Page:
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Revista de Psiquiatria do Rio Grande do Sul

Print version ISSN 0101-8108

Rev. psiquiatr. Rio Gd. Sul vol.26 no.2 Porto Alegre May/Aug. 2004

http://dx.doi.org/10.1590/S0101-81082004000200011 

INTERVIEW

 

A conversation with Cláudio Laks Eizirik, first editor of the Journal

 

 

 

 

Interview given on 25 July 2004 to the editor and members of the Editorial Board (Photo): Antonio Marques da Rosa, Jacó Zaslavsky, Letícia Kipper, Anna Luiza Kauffmann, Julio Chachamovich and Gustavo Schestatsky.

Dr. Cláudio Laks Eizirik was the first editor of the Journal of Psychiatry of Rio Grande do Sul, a fact which makes us very proud at a point in time when the Journal is completing 25 years of existence. He has held such an impressive list of posts in institutions that introductions could be dispensed with, since he has filled many posts at the level of director and manager and has tended innumerable services to psychiatry, psychoanalysis, teaching, research and culture. He is a gifted with great capacity to unite and integrate institutions. He is an editorial or consulting member of the boards of many national and international publications. In addition to be known in our area, both at the national and international levels, he has accrued an extensive quantity of high quality scientific production, publishing articles and books in several languages.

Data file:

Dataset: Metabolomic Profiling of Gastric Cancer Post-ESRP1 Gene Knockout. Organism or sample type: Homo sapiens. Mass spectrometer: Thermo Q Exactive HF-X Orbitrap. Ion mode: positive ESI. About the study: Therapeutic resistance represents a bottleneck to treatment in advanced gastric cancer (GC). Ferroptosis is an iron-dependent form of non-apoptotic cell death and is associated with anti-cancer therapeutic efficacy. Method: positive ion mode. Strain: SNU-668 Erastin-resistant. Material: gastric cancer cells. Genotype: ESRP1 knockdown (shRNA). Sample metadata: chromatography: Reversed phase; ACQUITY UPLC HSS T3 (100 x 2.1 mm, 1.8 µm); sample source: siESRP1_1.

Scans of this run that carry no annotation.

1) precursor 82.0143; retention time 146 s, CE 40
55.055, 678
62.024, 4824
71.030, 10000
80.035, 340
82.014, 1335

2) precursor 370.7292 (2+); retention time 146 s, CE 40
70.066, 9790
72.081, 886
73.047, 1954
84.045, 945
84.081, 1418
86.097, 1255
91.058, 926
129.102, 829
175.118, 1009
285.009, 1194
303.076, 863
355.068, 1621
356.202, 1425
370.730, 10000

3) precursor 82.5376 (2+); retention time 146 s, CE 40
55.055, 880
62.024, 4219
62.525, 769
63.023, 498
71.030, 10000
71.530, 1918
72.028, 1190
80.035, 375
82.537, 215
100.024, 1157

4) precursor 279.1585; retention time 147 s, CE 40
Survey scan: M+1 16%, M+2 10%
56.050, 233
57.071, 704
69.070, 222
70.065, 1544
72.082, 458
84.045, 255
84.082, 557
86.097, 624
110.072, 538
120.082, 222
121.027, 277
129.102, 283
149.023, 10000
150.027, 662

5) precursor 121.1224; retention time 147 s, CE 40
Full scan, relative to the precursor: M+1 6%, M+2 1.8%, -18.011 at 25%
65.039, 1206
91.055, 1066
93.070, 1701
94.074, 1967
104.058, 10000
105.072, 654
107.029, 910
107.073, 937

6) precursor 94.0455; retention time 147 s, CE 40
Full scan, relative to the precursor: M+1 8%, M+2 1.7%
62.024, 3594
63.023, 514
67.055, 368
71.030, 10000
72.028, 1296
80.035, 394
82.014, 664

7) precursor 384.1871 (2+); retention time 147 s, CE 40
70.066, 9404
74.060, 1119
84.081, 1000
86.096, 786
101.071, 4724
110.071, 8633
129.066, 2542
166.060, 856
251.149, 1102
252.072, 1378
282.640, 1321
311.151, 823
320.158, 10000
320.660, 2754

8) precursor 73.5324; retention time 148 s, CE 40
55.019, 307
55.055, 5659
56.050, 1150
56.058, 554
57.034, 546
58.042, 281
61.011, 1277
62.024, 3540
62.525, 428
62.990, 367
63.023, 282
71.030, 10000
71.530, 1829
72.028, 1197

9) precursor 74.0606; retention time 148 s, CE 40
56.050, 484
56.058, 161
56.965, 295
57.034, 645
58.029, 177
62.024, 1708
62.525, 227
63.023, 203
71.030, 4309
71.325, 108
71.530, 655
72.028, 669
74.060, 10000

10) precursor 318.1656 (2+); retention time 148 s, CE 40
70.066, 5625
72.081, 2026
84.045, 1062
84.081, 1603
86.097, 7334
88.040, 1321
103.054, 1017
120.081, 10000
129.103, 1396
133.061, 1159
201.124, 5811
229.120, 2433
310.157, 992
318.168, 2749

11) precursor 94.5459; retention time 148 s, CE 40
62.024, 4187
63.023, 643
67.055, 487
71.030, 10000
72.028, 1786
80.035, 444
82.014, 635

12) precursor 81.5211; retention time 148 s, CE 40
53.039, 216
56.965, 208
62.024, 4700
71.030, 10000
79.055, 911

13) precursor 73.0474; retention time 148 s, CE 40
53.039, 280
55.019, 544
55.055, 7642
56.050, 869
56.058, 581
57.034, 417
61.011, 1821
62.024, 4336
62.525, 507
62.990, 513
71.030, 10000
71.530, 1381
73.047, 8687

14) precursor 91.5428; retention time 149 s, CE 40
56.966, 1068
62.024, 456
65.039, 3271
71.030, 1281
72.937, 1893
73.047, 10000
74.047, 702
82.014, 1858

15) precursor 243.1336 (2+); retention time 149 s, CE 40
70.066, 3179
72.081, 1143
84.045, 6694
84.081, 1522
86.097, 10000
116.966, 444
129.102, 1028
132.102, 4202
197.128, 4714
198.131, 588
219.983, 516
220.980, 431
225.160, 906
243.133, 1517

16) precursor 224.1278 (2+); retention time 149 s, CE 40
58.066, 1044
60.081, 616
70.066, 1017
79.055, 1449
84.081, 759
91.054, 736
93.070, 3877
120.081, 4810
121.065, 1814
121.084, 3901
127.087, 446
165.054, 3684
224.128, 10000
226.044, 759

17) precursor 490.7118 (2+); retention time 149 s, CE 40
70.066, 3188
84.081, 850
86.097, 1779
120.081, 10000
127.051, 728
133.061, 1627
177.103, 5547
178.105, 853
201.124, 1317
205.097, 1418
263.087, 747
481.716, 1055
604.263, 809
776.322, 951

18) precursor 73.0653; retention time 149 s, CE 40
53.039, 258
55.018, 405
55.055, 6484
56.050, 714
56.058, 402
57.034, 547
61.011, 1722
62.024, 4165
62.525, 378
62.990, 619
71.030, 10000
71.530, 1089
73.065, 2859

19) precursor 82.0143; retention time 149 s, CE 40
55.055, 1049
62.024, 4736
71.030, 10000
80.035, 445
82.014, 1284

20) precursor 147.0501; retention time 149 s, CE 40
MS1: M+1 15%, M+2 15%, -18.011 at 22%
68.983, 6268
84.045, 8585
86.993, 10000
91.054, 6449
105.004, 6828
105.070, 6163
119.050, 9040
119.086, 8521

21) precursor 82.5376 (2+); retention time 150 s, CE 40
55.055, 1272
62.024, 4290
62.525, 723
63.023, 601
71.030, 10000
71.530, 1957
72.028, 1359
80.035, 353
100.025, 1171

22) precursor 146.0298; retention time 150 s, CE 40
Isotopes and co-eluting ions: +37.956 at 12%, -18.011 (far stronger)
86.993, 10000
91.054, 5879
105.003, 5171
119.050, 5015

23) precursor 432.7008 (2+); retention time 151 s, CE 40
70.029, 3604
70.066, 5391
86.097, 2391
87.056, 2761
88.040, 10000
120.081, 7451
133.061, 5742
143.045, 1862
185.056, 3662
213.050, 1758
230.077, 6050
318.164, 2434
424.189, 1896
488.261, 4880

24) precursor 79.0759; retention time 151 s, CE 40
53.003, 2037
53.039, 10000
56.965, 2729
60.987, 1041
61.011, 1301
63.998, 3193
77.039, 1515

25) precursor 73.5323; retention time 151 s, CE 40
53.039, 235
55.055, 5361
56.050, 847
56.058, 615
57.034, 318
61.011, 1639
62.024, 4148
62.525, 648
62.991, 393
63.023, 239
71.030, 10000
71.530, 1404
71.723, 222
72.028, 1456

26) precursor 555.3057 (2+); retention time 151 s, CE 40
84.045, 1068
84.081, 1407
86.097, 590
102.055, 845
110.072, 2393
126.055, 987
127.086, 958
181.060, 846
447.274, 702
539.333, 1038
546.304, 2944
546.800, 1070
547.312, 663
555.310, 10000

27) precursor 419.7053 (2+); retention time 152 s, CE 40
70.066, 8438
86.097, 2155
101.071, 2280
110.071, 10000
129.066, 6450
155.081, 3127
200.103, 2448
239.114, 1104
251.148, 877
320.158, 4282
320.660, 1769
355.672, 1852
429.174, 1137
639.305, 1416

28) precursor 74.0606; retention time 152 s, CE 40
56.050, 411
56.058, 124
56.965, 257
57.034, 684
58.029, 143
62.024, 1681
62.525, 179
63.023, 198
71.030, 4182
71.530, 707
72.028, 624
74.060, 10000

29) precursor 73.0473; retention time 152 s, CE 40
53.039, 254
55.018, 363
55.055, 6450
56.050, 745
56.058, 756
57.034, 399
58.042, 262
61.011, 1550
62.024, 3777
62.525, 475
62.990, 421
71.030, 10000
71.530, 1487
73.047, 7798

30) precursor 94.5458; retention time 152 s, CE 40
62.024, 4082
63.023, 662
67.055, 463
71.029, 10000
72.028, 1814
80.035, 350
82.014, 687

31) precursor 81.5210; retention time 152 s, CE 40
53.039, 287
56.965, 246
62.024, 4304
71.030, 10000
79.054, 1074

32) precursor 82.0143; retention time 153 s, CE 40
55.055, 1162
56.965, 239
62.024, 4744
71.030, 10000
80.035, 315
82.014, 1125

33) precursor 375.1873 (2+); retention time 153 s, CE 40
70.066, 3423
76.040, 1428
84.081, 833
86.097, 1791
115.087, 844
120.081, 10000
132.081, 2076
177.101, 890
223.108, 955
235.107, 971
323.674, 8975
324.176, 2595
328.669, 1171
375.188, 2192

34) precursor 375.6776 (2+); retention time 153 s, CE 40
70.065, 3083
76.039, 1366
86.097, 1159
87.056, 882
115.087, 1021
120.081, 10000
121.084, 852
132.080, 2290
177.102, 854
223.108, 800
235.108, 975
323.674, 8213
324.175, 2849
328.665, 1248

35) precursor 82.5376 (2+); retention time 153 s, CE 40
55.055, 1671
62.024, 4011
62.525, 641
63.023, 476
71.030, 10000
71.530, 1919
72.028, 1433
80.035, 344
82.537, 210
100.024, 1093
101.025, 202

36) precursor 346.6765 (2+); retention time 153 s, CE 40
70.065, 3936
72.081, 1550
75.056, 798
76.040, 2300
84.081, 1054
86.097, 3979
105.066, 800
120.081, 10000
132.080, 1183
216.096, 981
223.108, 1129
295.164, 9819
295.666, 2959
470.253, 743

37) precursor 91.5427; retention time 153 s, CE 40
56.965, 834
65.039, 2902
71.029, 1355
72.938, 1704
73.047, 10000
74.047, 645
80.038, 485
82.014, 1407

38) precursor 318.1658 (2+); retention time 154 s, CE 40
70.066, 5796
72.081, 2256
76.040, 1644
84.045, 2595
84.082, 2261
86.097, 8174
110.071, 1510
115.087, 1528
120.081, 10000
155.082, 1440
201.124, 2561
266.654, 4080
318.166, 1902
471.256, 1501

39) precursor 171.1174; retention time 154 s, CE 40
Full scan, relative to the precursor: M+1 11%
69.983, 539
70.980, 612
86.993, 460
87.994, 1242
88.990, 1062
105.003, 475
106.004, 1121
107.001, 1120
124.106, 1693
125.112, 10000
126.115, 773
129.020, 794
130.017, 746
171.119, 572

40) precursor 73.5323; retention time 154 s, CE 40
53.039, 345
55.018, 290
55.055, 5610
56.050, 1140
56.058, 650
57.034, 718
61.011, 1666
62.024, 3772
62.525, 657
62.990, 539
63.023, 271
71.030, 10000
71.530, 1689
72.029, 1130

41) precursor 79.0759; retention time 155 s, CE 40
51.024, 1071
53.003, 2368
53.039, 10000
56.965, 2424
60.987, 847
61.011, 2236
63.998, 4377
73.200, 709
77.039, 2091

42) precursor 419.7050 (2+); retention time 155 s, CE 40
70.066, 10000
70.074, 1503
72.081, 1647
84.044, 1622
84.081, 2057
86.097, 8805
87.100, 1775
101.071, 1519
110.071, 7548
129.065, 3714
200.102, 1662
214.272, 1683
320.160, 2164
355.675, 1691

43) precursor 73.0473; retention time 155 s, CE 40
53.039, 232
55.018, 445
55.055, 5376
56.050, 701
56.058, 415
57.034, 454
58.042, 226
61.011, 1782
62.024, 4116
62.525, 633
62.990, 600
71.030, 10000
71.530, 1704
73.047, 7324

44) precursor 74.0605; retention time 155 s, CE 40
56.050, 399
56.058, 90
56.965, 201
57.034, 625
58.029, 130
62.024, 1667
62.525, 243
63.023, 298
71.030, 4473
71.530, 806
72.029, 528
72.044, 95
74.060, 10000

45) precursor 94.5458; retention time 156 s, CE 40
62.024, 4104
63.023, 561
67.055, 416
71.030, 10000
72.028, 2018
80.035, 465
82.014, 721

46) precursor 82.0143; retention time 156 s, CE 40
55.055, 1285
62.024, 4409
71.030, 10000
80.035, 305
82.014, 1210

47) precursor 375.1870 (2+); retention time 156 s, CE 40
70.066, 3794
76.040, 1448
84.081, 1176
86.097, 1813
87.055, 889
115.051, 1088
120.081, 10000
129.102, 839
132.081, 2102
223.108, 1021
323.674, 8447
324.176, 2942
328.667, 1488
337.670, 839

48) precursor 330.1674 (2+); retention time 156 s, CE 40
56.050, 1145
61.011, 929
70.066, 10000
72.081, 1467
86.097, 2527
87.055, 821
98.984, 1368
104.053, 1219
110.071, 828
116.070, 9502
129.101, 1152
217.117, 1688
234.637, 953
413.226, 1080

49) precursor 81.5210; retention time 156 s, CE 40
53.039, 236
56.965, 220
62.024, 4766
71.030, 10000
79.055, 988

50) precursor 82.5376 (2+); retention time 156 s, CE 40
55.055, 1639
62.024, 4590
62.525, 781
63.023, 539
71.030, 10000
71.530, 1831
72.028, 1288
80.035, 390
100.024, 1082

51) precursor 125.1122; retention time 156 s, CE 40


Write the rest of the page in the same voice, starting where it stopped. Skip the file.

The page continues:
From amongst the many titles and posts held by Eizirik we could cite: Associate Professor at the Department of Psychiatry at UFRGS, Didactic Psychoanalyst of the Sociedade Psicanalítica de Porto Alegre, President elect of the International Psychoanalytic Association, Former President of the Sociedade Psicanalítica de Porto Alegre, Former President of Fepal, Former Head of the Department of Psychiatry at UFRGS, Former Director of the Medical Faculty at UFRGS, Former Coordinator of the Post-Graduate Program in Psychiatry at UFRGS.

Journal of Psychiatry of Rio Grande do Sul (J): In the names of the Editorial Board of the Journal and of the Sociedade de Psiquiatria do RS (SPRS, Brazilian Society for Psychiatry), we would like to thank Cláudio for taking time to talk to us about the Journal which is now completing a quarter of a century and of which he was the first editor.

Firstly, we'd like to ask you to tell us how the Journal originated.